Novel mutation found in patients with eye tumours

A research group from the Washington University School of Medicine, having previously identified mutations in the BAP1 gene in patients with eye tumours, has outlined a further mutation linked with the disease.

Uveal melanomas, or eye tumours, comprise of around 5% of all melanomas diagnosed. Normally present with few to no symptoms, the condition becomes fatal when the cancer spreads to the liver. A genetic approach would therefore be ideally suited to predicting the disease – performing a test for one genetic locus that identifies a patient, rather than attempting to track down subtle symptoms of the illness that may or may not be there.

BAP1 mutations appear to be connected with the disease subtype that leads to a poor prognosis and a high risk of fatality, also known as ‘class II’ tumors. The SF3B1 mutation was identified from studying the genotype of the patients further, and appears to be indicative of a good outcome for the disease – patients with this gene tended to have an earlier diagnosis, and a lower rate of metastasis (i.e. the cancer spreading to other tissues). In addition to this study, others have also outlined the SF3B1 mutation in myelodysplastic syndrome (or pre-leukemia illness), in which the mutation is also connected to a lower risk of fatality.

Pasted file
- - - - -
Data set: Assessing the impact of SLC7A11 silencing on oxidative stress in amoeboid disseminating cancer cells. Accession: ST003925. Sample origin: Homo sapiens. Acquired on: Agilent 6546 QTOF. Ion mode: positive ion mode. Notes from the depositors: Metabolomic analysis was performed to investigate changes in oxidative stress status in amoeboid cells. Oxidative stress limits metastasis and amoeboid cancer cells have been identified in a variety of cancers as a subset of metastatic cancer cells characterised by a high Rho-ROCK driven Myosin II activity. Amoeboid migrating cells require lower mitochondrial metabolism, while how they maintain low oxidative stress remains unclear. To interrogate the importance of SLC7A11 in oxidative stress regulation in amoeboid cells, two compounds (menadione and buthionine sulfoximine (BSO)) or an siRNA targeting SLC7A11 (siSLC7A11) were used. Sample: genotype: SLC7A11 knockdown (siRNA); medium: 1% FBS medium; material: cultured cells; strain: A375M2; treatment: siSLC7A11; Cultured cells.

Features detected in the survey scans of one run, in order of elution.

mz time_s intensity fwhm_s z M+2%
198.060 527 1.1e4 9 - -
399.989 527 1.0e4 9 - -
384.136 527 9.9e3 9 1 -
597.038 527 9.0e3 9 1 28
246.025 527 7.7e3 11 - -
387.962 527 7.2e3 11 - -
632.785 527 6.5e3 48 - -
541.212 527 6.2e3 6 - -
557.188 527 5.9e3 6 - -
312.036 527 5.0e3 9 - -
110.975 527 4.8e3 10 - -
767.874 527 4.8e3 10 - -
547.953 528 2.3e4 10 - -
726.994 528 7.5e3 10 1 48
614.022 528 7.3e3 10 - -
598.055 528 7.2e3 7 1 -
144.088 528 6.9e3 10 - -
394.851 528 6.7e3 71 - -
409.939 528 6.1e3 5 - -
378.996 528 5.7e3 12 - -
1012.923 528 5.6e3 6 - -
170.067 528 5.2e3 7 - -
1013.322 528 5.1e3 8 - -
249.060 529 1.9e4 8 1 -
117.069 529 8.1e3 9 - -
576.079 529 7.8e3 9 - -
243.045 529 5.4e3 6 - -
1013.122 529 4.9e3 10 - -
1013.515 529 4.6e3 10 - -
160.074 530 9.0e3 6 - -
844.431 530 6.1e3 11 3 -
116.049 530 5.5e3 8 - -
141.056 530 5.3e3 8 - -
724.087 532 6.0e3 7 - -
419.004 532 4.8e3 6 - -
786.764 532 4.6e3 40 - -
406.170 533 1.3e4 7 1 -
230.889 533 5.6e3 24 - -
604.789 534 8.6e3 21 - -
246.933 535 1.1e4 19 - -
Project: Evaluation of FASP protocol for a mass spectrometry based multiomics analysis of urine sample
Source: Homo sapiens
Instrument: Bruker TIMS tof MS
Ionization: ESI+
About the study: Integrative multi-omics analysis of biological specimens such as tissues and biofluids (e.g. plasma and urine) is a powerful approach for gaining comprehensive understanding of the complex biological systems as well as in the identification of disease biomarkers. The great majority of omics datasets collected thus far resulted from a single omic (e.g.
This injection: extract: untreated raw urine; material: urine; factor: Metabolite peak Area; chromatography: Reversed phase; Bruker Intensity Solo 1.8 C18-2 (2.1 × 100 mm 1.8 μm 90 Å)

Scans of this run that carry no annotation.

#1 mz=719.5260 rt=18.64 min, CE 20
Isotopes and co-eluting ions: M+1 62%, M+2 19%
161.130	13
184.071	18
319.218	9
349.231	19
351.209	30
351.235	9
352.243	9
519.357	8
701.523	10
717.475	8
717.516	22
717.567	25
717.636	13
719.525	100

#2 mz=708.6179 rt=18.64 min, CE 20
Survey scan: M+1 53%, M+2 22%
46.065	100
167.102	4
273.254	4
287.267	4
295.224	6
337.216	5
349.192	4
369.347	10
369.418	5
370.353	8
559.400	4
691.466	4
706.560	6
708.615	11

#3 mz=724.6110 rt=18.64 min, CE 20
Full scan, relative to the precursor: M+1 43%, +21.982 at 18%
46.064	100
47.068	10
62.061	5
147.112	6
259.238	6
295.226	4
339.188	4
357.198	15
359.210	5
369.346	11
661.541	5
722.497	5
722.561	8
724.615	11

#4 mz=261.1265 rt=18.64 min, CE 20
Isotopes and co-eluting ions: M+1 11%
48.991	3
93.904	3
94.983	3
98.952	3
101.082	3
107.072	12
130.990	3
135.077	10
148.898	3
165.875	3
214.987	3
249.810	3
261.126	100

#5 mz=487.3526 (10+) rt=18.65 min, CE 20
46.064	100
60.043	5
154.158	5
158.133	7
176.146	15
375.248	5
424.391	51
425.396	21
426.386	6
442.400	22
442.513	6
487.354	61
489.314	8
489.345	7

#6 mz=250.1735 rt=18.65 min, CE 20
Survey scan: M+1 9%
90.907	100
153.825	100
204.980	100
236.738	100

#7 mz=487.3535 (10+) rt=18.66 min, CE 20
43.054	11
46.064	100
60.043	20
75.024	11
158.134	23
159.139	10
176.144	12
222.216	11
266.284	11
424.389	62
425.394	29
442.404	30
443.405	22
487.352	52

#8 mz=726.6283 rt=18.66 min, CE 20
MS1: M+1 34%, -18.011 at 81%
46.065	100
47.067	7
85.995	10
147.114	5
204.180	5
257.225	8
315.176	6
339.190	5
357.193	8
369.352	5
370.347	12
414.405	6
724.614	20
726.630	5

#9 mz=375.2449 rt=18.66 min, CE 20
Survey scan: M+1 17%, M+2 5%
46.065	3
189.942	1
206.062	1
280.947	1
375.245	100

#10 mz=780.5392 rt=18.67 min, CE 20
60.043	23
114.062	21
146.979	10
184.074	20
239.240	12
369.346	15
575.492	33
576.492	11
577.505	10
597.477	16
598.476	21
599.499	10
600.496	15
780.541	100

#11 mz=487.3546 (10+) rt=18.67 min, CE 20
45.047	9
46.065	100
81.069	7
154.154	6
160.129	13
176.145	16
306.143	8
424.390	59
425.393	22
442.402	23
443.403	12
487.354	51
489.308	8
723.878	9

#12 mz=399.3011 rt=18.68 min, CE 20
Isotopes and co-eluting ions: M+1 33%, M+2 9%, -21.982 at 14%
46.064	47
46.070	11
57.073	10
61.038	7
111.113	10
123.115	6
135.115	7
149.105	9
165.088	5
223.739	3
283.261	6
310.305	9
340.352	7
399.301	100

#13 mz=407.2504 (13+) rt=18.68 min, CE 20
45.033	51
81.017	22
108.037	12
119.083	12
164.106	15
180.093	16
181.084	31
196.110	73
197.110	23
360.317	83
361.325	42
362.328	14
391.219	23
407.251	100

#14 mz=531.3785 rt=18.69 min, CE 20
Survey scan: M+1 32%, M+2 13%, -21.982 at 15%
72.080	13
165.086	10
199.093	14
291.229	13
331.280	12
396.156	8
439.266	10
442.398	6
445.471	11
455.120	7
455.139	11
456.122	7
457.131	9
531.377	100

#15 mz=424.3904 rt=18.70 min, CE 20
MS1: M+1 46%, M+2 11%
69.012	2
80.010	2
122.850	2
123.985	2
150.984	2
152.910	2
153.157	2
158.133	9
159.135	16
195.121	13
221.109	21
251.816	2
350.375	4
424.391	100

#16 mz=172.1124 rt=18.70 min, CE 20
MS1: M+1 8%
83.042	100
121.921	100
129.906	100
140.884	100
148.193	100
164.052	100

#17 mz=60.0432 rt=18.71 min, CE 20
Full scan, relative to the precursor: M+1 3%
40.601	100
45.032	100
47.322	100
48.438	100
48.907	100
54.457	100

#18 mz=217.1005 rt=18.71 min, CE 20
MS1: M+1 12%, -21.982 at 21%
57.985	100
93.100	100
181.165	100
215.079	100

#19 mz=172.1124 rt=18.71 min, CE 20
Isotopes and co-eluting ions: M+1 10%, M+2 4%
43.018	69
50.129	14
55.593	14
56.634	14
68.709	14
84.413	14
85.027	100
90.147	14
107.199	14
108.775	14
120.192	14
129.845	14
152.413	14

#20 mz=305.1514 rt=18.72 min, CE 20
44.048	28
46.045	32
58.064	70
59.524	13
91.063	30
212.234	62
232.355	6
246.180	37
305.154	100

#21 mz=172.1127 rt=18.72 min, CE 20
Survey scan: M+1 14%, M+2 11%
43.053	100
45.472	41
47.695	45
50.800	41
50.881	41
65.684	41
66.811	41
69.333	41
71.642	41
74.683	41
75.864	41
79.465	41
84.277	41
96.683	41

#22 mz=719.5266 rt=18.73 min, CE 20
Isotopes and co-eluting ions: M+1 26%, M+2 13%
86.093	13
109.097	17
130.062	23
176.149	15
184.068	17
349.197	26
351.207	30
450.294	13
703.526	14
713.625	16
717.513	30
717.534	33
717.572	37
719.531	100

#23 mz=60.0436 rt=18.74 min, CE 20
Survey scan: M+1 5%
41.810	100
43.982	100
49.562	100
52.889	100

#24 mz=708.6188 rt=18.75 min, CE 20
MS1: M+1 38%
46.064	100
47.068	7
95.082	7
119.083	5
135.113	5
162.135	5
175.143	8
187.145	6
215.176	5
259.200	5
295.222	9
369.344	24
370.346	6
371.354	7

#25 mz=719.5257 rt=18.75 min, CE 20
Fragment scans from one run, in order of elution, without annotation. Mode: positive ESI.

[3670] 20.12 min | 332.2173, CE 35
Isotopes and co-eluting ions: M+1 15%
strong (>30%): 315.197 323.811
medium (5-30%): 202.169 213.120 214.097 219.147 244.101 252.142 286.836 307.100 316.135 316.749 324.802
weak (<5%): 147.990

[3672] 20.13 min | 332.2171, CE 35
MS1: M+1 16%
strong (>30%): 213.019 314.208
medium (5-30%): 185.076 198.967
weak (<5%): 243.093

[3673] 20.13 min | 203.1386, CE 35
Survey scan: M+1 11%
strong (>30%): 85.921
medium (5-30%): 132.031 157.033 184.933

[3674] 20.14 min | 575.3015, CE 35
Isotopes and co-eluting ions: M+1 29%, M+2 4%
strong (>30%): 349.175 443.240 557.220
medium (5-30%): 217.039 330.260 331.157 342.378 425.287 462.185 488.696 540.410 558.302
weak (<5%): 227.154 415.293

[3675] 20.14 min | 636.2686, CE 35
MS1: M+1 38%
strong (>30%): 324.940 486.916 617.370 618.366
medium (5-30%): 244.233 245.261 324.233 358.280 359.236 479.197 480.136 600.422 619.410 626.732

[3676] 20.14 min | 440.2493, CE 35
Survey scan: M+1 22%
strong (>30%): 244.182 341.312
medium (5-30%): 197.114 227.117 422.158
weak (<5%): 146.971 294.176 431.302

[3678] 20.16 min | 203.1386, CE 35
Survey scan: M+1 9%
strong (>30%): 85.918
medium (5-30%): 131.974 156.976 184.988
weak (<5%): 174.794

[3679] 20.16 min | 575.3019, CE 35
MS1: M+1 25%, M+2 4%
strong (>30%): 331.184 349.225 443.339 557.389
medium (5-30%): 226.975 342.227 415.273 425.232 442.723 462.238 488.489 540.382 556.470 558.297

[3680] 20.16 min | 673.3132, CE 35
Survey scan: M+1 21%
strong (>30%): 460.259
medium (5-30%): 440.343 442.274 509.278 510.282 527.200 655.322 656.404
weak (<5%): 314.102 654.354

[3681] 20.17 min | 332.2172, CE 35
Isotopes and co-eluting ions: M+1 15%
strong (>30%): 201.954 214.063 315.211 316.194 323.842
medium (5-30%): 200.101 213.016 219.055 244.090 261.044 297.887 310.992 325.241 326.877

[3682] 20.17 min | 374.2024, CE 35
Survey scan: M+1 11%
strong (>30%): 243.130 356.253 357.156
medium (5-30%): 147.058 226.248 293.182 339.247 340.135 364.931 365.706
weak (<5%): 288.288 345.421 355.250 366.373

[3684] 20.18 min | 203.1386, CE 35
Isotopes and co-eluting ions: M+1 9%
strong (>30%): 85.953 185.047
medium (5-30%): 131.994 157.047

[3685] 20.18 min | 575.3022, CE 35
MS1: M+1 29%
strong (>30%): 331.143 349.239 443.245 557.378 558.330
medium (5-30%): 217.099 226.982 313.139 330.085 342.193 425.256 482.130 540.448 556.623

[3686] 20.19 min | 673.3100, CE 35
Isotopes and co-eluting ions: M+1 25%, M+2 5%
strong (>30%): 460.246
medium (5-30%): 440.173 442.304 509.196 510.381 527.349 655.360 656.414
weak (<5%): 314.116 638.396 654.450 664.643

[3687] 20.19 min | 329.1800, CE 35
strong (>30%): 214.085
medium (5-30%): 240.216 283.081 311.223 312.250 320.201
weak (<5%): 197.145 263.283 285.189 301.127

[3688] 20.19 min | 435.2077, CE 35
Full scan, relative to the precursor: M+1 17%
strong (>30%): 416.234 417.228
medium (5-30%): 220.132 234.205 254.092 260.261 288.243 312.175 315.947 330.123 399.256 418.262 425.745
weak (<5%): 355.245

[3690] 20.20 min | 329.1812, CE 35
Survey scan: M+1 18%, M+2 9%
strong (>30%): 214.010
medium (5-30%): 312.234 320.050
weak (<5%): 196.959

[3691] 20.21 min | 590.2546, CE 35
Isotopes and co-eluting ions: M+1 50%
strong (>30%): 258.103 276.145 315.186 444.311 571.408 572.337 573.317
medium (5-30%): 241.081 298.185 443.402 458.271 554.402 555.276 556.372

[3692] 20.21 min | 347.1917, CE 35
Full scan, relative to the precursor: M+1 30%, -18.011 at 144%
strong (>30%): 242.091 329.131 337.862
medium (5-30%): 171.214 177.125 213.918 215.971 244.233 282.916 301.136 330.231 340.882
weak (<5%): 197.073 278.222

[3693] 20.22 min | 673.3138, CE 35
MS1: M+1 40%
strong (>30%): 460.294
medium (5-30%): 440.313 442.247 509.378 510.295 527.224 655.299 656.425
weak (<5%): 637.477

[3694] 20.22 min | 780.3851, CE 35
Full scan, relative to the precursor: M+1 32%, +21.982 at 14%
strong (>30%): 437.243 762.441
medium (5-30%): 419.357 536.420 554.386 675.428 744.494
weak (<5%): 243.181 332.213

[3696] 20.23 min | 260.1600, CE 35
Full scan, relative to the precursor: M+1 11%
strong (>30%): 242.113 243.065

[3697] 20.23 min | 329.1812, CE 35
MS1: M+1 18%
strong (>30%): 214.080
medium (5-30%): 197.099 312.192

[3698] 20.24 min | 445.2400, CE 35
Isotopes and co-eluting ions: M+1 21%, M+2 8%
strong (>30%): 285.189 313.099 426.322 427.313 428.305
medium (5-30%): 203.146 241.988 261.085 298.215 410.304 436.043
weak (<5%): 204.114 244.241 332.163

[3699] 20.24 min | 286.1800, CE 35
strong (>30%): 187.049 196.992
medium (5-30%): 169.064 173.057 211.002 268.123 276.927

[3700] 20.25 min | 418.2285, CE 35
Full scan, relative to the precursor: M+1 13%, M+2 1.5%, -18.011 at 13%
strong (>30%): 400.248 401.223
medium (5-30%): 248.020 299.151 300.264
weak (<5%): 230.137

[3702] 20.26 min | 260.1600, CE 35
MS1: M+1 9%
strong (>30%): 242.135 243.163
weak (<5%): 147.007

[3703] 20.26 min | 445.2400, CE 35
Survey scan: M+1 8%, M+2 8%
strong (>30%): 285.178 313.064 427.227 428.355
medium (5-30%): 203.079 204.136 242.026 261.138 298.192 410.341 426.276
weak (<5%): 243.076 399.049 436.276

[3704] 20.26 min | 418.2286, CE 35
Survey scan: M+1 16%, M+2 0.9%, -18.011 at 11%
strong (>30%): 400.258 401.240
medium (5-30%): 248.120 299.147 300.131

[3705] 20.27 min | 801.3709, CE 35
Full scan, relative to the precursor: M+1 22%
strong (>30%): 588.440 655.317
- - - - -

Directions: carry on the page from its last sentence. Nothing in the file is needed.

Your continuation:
The SF3B1 gene is normally involved in transcription (where information from DNA is converted into RNA, which will in turn be used to make proteins by the cells); how mutations changes this process and lead to cancers will be the focus of further study. The researchers hope that a complete understanding of the tumour on a molecular level will be useful to both identify the tumours in the future, as well as being able to give a more detailed prognosis for each individual.

About Alena Isakova

Alena is a third year undergraduate in Biochemistry at Corpus Christi.